We got our first #WojBomb of the 2019 offseason this evening, when he reported that the Lakers had acquired Anthony Davis from the Pelicans in exchange for a large group of players and picks.

Obviously the players are known assets, and the #4 pick is somewhat quantifiable as well, in a draft with a clear top-3 likely to be taken. The future picks were murkier, in a league where protections and swaps can turn an announced first round pick into something else entirely.

Now we know, thanks to Tim Bontemps:

UPDATE: Slight clarification here, but the overall thesis remains the same.

 

This reframes the trade, because the swaps offer some interesting scenarios. By 2023, LeBron James is going to be pushing 40 and while the idea of old man LeBron taking people to school now and again is certainly appealing, the odds of him being able to be anything close to his peak are astronomical.

Davis will likely still be in his prime, but it’s not a guarantee that the Lakers at that point in time will be a top-tier team in the West. And with a down year, they could end up in the lottery; even if the Pelicans are there too, the new lottery rules in place make it even more likely that they could end up with a pick higher than New Orleans. (Those new rules essentially facilitated this trade when the Lakers moved up to #4.)

Those moves make the two swaps very intriguing; if the Lakers do end up in the lottery in either of those years, the Pelicans would essentially have an extra shot at moving way up in the draft order. That’s a big deal!

That doesn’t mean the Lakers overpaid, though. The players they gave up aren’t sure things, and if things work out for them with Davis and LeBron, those draft assets could end up lower in the first round. Plus Anthony Davis is 26 and pretty clearly one of the best players in the NBA. Adding him to LeBron, especially in a Western Conference that looks as open as it has in a long time. Plus there’s this:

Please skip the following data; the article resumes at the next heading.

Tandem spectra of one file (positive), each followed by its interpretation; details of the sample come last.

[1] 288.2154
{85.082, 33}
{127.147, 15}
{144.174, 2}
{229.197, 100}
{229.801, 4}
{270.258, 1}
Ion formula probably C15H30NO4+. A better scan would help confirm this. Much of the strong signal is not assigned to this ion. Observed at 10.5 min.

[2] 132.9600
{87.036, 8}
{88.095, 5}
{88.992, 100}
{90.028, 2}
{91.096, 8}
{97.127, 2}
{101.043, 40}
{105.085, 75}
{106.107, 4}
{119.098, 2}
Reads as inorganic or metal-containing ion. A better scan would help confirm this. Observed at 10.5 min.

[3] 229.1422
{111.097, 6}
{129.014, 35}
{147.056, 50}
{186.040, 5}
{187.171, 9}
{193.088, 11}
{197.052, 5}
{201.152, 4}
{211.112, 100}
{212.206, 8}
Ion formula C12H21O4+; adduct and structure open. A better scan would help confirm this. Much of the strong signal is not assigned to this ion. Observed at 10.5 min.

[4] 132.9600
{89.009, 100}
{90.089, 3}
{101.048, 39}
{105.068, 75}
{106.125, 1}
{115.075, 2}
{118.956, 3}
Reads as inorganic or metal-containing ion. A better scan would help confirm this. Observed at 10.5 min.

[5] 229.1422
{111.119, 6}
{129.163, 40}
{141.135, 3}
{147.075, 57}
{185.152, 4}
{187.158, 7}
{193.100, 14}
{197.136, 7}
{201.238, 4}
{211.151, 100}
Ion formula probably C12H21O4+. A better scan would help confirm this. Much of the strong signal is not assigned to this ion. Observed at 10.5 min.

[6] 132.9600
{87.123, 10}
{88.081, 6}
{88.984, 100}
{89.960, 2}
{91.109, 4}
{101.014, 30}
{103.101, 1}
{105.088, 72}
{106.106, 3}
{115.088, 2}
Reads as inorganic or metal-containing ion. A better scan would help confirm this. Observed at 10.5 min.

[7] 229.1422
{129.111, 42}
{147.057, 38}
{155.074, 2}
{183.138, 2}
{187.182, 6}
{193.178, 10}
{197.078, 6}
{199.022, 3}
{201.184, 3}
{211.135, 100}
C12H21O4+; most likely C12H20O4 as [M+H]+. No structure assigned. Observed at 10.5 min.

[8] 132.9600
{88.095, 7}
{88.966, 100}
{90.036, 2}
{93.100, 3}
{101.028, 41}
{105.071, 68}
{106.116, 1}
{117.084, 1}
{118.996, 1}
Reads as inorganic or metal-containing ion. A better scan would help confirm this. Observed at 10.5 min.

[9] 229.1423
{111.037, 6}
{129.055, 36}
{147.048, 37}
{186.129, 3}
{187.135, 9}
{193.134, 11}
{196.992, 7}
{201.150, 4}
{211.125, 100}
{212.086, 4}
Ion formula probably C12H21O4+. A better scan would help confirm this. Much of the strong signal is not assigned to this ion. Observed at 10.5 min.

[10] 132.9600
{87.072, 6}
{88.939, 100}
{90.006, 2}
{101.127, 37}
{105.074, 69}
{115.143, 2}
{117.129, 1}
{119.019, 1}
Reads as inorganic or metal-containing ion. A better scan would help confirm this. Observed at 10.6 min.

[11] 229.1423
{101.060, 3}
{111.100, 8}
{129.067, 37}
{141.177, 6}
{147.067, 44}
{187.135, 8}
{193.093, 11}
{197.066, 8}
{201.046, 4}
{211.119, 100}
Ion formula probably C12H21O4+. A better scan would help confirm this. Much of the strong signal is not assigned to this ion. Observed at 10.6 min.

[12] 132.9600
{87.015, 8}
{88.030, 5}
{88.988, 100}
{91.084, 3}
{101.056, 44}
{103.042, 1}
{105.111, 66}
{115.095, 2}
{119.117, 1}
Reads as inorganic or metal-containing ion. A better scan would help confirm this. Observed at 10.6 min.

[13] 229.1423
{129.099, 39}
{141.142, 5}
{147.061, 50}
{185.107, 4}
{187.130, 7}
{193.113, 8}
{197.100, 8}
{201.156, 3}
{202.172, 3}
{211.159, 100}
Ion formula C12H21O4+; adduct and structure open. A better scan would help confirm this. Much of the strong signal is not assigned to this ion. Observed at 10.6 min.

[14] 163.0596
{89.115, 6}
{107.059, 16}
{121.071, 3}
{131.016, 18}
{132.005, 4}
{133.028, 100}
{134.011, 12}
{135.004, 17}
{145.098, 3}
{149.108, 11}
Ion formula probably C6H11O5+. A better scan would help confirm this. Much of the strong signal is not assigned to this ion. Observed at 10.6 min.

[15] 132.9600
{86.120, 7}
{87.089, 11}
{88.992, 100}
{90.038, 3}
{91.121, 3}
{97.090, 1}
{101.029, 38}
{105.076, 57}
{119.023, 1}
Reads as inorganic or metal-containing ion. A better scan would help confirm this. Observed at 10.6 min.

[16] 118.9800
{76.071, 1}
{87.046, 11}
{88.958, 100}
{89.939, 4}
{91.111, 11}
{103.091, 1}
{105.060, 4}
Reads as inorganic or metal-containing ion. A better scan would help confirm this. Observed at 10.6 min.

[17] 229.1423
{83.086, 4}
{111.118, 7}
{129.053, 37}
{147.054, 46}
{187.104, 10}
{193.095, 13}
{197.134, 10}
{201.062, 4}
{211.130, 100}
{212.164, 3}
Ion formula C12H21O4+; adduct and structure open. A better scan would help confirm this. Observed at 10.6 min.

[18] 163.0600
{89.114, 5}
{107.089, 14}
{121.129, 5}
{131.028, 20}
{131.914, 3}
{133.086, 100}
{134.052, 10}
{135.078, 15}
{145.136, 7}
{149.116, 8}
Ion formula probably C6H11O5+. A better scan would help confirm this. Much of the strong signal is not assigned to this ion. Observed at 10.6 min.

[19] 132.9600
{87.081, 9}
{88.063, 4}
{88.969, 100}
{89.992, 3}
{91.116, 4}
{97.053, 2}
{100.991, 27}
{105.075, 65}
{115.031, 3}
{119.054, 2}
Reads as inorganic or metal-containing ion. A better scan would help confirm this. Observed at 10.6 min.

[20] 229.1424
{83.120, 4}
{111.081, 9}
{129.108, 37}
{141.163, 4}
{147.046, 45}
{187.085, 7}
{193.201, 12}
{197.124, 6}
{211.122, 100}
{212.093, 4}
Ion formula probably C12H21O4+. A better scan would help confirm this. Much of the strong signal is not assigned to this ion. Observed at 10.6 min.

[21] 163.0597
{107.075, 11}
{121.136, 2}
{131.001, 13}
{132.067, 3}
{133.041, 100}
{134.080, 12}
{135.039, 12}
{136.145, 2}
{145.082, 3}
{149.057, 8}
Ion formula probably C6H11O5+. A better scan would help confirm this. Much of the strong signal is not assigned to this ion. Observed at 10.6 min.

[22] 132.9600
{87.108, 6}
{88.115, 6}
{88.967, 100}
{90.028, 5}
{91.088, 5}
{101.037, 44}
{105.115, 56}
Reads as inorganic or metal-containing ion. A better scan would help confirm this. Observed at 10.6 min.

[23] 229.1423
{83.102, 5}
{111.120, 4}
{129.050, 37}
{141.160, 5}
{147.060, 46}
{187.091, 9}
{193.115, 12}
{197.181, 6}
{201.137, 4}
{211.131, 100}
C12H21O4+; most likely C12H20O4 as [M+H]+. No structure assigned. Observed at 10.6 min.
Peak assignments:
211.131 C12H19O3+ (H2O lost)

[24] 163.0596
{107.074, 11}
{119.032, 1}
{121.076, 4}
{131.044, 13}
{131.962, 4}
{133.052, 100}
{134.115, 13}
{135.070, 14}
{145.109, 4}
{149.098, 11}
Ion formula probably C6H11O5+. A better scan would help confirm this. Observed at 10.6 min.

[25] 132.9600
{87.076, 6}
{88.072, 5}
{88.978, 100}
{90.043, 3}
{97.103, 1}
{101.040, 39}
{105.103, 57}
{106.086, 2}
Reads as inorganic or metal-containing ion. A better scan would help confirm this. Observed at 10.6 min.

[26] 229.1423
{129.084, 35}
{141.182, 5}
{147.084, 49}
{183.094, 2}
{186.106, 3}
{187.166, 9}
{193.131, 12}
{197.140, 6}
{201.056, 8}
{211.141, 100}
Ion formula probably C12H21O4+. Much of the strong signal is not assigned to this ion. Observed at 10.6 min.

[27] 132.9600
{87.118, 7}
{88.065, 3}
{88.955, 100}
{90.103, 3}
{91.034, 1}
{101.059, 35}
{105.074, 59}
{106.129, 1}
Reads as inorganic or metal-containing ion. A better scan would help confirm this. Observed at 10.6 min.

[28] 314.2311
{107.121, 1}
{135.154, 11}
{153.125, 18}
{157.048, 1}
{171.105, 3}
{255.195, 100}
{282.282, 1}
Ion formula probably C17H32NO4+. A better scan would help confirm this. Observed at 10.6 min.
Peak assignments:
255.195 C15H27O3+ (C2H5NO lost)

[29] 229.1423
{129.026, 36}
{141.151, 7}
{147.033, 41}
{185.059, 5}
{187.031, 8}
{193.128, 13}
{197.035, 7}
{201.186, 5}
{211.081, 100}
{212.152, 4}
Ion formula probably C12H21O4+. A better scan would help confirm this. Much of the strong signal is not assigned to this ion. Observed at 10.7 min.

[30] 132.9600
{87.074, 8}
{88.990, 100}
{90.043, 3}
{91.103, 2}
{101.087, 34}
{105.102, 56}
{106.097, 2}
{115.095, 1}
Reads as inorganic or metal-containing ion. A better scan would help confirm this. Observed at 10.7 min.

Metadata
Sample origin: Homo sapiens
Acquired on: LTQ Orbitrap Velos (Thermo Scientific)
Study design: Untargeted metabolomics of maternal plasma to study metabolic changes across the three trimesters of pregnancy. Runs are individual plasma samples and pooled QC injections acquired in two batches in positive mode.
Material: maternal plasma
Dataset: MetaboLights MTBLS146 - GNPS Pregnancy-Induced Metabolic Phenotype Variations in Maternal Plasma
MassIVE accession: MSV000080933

This is a key distinction, as including the #4 pick for salary matching is the only real way the Lakers can clear enough room to add another max-level player, with Kemba Walker already seen as a likely target.

Considering Davis is likely to re-sign, and the Lakers managed to retain Kuzma, it’s easy to see a lineup taking shape. Obviously they’d have to fill in pretty much the rest of the roster with players making the minimum, but that’s the part you figure out later. Once the Lakers acquired LeBron last summer, the young players and draft assets they had accrued were always ticketed for use in a move like this.

This, then, would seem like a trade that benefits both teams greatly, albeit on different timelines. That’s rare; normally, the team acquiring the superstar level player is the obvious winner of any trade. But between this deal and other examples in recent years, that trend may be changing.

About Jay Rigdon

Jay is a writer and editor for The Comeback, and a contributor at Awful Announcing. He is not a strong swimmer.